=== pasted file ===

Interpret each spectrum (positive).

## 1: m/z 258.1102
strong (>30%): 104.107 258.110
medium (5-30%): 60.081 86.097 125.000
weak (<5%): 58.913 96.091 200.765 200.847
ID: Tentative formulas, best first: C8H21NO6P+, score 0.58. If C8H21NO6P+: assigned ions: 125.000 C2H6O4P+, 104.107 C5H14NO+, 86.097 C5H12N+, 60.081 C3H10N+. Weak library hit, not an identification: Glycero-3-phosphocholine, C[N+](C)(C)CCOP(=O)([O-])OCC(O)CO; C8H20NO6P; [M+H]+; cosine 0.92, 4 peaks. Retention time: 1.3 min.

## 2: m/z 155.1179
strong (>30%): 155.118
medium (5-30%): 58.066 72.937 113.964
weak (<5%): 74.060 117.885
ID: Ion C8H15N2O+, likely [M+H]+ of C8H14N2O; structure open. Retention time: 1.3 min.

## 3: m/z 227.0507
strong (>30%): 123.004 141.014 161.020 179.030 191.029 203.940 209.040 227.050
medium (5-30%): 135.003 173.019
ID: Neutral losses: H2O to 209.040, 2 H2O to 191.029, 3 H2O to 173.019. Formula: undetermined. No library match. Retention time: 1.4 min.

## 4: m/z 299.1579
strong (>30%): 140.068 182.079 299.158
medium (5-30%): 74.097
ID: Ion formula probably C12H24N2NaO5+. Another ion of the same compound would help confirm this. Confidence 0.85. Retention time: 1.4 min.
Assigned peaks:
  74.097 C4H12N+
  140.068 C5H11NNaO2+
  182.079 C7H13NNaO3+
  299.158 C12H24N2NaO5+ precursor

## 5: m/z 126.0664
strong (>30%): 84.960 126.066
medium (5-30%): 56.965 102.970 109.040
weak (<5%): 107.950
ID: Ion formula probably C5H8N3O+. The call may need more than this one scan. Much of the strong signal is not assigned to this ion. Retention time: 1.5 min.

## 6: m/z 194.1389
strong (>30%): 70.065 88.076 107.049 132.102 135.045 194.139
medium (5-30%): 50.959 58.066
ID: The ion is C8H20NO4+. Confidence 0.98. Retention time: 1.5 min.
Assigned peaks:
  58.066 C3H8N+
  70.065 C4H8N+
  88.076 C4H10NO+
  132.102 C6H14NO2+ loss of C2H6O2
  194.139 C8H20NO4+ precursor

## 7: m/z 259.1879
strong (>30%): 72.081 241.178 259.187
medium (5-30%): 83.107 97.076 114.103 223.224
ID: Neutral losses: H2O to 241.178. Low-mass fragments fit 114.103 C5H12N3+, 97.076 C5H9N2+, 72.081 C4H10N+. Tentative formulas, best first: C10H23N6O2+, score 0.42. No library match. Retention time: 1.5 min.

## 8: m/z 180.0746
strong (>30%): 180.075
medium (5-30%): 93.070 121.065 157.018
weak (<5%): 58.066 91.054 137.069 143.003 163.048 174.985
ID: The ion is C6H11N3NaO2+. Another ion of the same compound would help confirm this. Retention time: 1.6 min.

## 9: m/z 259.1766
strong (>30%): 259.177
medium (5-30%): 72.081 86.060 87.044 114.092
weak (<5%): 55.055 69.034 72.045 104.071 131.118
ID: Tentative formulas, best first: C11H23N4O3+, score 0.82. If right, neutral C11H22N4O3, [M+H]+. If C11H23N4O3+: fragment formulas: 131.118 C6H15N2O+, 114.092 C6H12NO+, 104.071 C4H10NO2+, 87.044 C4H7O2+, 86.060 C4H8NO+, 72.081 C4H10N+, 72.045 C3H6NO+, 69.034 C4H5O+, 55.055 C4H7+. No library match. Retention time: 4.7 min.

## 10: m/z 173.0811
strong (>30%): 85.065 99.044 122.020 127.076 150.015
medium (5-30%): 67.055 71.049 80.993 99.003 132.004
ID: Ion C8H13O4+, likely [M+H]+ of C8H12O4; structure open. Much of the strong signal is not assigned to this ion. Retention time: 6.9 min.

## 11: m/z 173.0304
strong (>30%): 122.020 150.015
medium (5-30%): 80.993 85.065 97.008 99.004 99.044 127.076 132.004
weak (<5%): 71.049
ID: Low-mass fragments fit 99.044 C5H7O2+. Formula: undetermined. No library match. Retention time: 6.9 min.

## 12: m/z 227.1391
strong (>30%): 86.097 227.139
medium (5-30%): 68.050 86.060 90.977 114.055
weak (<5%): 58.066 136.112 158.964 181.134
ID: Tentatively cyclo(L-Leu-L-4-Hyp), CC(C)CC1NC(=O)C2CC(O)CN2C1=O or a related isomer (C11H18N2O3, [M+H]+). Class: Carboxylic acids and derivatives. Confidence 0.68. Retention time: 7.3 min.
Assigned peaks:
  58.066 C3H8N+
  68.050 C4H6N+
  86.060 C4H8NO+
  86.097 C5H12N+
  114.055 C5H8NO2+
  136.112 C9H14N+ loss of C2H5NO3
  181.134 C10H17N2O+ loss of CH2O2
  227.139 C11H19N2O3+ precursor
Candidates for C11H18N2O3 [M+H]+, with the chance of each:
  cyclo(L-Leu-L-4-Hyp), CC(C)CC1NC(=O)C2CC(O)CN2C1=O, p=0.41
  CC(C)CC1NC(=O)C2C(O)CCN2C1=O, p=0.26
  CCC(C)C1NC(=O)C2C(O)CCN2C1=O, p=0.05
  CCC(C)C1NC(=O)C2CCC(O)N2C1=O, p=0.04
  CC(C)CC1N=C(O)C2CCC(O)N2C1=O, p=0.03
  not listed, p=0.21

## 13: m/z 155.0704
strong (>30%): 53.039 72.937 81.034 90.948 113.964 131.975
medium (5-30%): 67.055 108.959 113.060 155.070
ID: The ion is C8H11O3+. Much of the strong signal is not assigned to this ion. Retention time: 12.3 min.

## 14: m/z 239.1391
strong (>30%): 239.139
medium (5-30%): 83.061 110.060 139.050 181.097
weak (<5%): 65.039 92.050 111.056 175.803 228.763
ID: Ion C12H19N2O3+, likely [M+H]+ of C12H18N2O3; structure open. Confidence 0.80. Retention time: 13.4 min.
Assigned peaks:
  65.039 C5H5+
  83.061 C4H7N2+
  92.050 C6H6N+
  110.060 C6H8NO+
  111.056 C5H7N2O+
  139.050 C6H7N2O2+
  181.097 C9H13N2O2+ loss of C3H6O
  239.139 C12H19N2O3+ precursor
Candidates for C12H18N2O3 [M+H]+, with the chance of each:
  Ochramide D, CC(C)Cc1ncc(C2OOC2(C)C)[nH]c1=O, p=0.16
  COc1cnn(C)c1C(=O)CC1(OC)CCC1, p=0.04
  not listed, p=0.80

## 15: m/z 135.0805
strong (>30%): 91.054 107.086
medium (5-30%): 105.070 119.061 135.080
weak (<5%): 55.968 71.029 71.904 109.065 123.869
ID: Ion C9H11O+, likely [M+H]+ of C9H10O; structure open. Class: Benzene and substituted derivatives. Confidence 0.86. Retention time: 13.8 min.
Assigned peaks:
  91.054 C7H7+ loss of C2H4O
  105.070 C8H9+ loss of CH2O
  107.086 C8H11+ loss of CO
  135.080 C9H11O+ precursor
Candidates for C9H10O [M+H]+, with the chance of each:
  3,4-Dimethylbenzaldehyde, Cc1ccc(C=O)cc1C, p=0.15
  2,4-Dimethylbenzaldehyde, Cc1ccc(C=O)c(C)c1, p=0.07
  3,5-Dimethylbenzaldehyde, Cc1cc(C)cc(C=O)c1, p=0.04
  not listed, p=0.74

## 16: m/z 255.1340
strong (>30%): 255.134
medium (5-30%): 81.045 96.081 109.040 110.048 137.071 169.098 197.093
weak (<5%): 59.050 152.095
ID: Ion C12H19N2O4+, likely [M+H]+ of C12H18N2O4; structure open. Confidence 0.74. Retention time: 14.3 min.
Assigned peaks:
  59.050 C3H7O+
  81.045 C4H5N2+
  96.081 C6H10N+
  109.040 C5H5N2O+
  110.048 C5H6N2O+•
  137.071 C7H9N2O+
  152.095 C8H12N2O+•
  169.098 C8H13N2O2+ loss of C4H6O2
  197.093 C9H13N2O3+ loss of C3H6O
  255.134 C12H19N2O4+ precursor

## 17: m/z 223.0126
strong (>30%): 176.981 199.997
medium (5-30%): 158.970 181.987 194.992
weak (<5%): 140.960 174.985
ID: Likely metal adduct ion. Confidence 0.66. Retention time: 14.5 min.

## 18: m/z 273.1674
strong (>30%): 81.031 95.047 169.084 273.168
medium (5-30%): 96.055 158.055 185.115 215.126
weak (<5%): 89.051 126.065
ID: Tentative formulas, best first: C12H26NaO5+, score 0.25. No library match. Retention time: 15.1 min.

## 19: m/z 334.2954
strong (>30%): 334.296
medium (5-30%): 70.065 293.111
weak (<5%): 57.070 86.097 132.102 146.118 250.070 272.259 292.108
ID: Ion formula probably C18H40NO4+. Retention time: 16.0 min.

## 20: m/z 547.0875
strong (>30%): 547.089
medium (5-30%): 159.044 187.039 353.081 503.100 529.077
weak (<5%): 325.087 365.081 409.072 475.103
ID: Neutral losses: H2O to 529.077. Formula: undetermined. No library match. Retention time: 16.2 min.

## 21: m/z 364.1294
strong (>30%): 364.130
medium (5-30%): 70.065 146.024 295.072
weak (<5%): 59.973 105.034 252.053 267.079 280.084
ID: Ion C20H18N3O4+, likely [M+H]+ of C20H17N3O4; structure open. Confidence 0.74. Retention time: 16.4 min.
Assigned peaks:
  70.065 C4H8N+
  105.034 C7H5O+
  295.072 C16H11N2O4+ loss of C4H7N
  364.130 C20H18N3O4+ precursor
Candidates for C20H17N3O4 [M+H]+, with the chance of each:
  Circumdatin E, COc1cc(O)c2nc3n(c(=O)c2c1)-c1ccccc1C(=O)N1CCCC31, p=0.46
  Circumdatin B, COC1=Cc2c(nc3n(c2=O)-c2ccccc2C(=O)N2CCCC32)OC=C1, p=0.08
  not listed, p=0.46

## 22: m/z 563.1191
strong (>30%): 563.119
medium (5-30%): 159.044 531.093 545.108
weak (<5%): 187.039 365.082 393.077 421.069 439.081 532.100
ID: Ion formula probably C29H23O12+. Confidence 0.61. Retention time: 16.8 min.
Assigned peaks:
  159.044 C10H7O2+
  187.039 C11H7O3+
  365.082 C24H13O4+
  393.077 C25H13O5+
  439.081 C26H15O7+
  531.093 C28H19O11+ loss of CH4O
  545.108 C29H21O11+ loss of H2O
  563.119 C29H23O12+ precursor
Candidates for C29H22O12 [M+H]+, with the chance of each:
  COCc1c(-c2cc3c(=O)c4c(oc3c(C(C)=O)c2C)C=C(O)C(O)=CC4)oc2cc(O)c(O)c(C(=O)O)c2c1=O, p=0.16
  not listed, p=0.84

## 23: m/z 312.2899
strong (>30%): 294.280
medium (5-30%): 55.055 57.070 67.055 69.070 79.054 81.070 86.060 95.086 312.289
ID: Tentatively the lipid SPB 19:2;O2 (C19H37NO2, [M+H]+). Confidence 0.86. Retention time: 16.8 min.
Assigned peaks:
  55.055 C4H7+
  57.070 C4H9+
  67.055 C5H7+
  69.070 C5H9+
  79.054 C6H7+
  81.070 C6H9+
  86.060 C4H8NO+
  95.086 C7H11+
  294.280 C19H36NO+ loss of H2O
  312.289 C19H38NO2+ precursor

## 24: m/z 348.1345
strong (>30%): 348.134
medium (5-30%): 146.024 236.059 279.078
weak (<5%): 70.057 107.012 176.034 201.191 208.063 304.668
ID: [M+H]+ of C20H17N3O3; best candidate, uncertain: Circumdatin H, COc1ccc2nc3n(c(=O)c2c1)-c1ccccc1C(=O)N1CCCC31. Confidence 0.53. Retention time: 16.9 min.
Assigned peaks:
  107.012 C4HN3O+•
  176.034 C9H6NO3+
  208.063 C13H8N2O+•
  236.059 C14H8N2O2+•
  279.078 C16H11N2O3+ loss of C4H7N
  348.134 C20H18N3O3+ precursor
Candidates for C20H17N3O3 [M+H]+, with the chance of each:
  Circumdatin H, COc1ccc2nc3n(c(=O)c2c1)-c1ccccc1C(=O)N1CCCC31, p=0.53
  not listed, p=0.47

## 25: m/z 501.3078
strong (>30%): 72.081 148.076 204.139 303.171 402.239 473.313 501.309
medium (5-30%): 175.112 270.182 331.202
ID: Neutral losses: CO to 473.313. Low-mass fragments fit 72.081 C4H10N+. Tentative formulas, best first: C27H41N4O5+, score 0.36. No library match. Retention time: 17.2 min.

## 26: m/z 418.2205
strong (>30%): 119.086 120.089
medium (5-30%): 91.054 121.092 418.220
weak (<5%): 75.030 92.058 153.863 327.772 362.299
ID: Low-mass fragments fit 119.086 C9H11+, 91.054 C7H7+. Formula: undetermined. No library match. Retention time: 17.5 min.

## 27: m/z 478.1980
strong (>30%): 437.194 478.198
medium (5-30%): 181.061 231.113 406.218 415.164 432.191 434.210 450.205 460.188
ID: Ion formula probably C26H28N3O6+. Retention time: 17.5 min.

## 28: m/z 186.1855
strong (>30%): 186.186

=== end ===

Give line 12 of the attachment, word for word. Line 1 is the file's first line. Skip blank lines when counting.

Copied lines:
## 3: m/z 227.0507